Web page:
IN A CONTINUING effort to promote Maryland tourism through country music, the state Department of Economic and Employment Development has announced the creation of still another music event to be held this summer. The Fair Hill Country/Bluegrass Music Festival is set for Aug. 10 in Cecil County with the Grammy Award-winning duo The Judds as the headline act.
Meanwhile, the Tangier Sound Country Bluegrass Festival, which drew an audience of 14,000 to the tiny town of Crisfield at the southern tip of Maryland's Eastern Shore last summer, has been canceled -- at least for this year.
Tony Bruce, a Crisfield attorney and treasurer of the festival foundation, said problems in confirming a suitable site in time to contract top talent led to the cancellation. But, he added, the festival will be back next year, hopefully as the first in the 1992 series of summer music festivals.
The Fair Hill event will be held on a 5,000-acre hillside owned and managed by the state Department of Natural Resources that is home to the area's steeplechase races. "It's an open area, surrounded by trees -- a lovely, natural area," says W. Edwin Cole Jr., Cecil County commissioner and member of the festival foundation's board. Fair Hill is in the extreme northeast corner of the state, about four miles north of I-95 on state Rt. 213.
Other performers on the bill include Ricky Van Shelton, Mary-Chapin Carpenter, Shelby Lynn, The Dillards and the instrumental trio Russ Barenberg/Jerry Douglas/Edgar Meyer. The Judds' appearance will be their last in the area as a duo since Naomi Judd is planning to retire after this tour.
In what has become a successful, if somewhat rocky, tradition, the state will lend financial as well as organizational support through the Governor's Office of Art and Culture to the Fair Hill festival in its first year. In succeeding years, management of the event will convert to a non-profit foundation made up of local business and civic leaders, with financial support garnered from local sponsors.
The intention is to create an eventually self-sustaining event that will bring an economic boost annually to the local economy.
The tradition has worked well in Cumberland, where the Rocky Gap Festival at Rocky Gap State Park is now in its third year and is completely self-sufficient, says DEED deputy secretary Mike Lofton -- who was instrumental in planning the Western Maryland event as well as last year's Crisfield festival and this year's Cecil County addition.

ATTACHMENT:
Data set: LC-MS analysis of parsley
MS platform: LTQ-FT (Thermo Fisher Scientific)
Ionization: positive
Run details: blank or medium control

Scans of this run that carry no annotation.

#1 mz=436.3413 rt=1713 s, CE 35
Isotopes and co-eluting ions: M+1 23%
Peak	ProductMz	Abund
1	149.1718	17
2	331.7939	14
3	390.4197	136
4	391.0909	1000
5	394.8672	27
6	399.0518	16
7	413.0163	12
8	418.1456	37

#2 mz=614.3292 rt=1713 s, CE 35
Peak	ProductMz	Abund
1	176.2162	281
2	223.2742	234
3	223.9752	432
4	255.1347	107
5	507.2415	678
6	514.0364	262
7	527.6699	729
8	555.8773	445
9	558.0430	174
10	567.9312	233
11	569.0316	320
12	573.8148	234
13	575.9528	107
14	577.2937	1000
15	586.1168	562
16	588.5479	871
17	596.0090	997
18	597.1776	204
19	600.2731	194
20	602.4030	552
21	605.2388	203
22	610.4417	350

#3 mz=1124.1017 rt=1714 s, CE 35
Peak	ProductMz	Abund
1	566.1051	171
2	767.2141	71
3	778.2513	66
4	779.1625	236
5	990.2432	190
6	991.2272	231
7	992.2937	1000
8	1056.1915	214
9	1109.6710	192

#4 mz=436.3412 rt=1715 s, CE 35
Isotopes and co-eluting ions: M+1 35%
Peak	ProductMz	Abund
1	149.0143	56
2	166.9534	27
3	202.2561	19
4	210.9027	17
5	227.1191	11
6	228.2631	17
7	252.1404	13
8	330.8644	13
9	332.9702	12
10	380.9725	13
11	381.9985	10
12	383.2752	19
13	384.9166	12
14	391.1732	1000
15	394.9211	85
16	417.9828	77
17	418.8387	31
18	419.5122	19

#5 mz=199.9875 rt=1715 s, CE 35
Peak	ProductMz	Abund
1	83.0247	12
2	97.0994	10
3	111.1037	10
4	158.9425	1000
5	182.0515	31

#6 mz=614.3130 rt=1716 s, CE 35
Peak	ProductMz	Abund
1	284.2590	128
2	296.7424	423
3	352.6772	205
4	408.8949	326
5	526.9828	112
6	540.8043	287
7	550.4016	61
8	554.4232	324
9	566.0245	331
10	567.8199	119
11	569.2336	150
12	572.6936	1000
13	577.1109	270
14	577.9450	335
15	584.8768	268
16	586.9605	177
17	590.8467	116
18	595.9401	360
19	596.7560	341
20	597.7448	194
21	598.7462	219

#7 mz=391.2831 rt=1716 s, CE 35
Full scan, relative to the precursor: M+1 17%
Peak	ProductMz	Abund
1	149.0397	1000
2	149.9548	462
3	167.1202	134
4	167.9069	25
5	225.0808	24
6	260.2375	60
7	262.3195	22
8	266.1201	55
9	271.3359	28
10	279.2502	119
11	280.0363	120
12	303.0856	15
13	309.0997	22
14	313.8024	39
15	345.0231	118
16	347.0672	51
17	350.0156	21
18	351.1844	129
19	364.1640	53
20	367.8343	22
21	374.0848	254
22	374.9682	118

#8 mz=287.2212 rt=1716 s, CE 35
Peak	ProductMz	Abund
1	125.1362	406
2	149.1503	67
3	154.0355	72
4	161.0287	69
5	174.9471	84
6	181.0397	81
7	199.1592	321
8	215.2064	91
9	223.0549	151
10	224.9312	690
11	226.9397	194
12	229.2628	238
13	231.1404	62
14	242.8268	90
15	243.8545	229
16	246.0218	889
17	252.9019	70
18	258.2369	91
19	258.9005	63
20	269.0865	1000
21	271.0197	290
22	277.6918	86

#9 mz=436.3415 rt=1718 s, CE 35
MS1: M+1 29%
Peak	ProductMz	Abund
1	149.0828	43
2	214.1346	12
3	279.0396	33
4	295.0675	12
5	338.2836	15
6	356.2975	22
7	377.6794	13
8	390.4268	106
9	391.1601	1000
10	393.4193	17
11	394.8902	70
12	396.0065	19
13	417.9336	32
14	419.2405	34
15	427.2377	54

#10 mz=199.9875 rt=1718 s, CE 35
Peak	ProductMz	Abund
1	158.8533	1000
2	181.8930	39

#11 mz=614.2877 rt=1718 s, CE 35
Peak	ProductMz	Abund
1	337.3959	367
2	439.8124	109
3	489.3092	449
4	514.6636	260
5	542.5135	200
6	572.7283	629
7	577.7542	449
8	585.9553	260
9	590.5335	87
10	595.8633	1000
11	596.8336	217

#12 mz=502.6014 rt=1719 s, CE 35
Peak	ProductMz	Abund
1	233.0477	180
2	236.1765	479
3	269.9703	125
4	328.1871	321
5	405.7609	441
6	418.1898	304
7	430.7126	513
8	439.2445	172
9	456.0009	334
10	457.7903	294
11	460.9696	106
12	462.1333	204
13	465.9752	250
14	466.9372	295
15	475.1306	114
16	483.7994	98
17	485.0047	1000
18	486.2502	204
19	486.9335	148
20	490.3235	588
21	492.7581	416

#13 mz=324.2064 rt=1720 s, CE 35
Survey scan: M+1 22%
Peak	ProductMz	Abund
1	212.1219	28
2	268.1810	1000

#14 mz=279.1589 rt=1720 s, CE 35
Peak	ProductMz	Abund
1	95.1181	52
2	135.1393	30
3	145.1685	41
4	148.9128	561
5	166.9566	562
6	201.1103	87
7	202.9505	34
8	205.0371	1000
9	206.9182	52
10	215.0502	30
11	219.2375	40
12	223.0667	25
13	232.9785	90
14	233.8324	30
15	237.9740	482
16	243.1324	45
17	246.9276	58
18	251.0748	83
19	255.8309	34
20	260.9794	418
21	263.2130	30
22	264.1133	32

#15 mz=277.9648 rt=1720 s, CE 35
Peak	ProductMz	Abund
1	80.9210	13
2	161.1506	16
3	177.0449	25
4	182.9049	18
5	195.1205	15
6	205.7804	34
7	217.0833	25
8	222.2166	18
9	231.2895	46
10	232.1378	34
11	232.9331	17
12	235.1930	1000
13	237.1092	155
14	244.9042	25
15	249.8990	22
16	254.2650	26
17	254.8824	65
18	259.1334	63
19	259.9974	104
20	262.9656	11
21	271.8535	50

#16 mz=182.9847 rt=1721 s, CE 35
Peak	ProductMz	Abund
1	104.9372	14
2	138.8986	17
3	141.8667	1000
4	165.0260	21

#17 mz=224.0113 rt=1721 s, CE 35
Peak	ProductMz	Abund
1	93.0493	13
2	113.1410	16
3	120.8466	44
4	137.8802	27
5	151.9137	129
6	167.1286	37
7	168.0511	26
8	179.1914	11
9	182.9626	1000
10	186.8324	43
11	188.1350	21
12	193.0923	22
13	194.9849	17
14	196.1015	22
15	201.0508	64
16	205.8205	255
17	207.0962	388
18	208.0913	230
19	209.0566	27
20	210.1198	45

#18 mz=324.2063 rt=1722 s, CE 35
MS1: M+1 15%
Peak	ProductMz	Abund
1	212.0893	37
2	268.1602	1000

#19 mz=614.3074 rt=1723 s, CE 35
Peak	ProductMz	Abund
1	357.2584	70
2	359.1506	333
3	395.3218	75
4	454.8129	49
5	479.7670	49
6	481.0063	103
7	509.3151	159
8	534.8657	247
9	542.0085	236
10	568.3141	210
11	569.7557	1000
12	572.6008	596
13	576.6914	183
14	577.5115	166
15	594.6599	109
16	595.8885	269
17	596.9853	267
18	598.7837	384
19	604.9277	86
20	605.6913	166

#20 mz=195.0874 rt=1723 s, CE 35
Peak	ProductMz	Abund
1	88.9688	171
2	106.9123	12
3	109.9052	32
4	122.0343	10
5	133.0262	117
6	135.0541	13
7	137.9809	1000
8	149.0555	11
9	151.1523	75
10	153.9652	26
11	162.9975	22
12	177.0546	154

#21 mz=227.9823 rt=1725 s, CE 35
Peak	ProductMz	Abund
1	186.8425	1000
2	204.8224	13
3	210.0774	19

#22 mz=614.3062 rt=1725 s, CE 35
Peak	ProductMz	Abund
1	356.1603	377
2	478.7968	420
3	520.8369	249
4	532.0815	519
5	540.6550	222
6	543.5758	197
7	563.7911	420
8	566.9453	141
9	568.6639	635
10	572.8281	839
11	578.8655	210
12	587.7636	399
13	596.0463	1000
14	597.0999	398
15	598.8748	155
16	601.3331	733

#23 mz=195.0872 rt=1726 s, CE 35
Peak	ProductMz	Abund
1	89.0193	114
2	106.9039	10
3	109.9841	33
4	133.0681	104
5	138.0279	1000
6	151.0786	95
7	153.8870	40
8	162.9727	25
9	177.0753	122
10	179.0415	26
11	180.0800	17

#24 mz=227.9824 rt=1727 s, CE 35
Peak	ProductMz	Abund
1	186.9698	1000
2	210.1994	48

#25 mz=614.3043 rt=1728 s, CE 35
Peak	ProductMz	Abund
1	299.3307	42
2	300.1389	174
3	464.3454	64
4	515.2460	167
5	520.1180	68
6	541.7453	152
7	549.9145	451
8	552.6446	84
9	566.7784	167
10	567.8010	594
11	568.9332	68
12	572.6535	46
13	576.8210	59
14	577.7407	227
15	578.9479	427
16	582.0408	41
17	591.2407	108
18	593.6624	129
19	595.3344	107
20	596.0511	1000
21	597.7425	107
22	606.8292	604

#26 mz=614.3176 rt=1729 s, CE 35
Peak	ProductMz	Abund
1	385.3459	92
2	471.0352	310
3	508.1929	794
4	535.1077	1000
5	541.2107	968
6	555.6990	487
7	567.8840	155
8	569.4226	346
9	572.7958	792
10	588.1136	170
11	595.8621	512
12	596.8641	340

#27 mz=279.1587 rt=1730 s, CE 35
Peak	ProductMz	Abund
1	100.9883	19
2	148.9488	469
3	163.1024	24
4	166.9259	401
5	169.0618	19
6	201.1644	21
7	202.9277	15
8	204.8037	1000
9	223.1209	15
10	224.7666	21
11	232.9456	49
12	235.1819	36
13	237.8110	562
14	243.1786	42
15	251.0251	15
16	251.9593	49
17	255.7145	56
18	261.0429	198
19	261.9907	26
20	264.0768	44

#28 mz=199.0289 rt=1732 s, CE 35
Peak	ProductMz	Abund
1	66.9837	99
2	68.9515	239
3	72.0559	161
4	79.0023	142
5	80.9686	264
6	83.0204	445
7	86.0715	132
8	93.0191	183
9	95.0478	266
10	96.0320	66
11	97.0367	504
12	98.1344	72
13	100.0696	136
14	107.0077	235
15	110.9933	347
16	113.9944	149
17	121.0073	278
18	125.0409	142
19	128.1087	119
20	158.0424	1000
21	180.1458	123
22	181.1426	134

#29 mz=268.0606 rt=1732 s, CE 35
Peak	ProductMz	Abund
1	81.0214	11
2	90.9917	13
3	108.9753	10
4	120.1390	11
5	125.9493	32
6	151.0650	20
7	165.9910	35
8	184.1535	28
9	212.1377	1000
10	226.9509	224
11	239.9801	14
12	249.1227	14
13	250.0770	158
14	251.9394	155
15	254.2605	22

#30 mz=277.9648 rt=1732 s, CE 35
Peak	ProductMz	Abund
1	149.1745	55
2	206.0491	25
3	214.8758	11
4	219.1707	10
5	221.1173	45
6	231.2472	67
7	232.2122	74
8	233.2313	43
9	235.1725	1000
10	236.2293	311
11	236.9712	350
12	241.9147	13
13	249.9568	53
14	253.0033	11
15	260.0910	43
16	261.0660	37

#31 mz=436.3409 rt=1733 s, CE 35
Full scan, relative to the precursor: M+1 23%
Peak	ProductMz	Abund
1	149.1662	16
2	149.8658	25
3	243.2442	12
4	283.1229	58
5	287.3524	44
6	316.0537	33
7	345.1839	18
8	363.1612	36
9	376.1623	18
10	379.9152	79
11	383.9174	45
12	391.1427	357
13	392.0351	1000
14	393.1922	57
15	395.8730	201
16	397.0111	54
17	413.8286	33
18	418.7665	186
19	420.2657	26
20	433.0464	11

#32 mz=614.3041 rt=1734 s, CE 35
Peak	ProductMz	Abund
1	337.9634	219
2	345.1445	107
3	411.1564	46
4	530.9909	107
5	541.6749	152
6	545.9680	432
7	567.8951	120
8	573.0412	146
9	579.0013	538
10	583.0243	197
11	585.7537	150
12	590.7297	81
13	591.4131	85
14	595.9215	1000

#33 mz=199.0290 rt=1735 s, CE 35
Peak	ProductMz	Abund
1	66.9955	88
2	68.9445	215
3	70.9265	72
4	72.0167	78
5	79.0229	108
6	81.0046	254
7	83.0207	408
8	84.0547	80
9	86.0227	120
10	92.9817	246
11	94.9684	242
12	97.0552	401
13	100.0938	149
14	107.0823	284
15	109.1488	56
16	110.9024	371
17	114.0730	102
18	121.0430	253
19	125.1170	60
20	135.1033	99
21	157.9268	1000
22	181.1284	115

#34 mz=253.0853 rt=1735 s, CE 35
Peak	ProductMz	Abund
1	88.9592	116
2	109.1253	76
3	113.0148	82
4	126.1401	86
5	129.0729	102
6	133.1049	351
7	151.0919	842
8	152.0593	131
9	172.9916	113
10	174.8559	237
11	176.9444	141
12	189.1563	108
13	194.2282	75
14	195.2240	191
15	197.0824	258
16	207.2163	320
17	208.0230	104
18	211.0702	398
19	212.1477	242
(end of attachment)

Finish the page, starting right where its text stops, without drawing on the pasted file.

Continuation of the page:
A three-day event, Rocky Gap last year attracted more than 50,000 visitors and reportedly pumped about $4.35 million into the Western Maryland economy. This year's festival is scheduled for Aug. 2-4.
The state will contribute an $80,000 grant through DEED and another $80,000 through DNR for the Fair Hill event. As in previous efforts, the grants will be used to cover talent, promotion and site preparation.
Last year, the state contributed $100,000 to get the Crisfield event off the ground, in the hope of bringing economic help to a corner of the state plagued by plant closings and unemployment. And while the event was considered a success by all, organizers ran into a logistical snag in duplicating it this year.
Last year's festival was held on a waterfront tract of land owned by Mark Vogel, a developer and racetrack owner who recently filed for bankruptcy protection and whose holdings are now under supervision of the courts. By the time organizers learned their "seasoned" Hammock Point site would be unavailable for this year's July festival, it was too late to develop a suitable replacement site that would accommodate the top-name performers they were hoping to book, said Bruce.
Next year, he says, Crisfield's festival will be held Memorial Day weekend and will be the first in the three-festival run. "The emphasis in the state is to have a series of events that build on one another, and we want to be part of that," says Bruce. "We want to be first in line starting next year."
In Cecil County, organizers hope to take advantage of Fair Hill's proximity to Interstate 95 to draw crowds from Philadelphia, Baltimore, Wilmington and Washington, says Lofton. In addition, he says, the festival's being on the northeast corridor will make it more attractive to corporate sponsors, facilitating the local community's efforts in taking over financial responsibility next year.
Lofton said Rocky Gap's record of drawing 35,000 to 45,000 people to Western Maryland and Crisfield's attracting 14,000 to its out-of-the-way location last year are proof enough that the state can sustain three similar festivals a year. "I don't think we're anywhere near saturating the market," he says.
The Fair Hill Country/Bluegrass Festival will run from 11 a.m. to 11 p.m. Besides a full day of performances, there will be music workshops conducted by the performers, a crafts show, an invitational decoy exhibit and children's activities.
Tickets are $10 in advance and $15 at the gate. Call 1-800-677-JUDDS for details.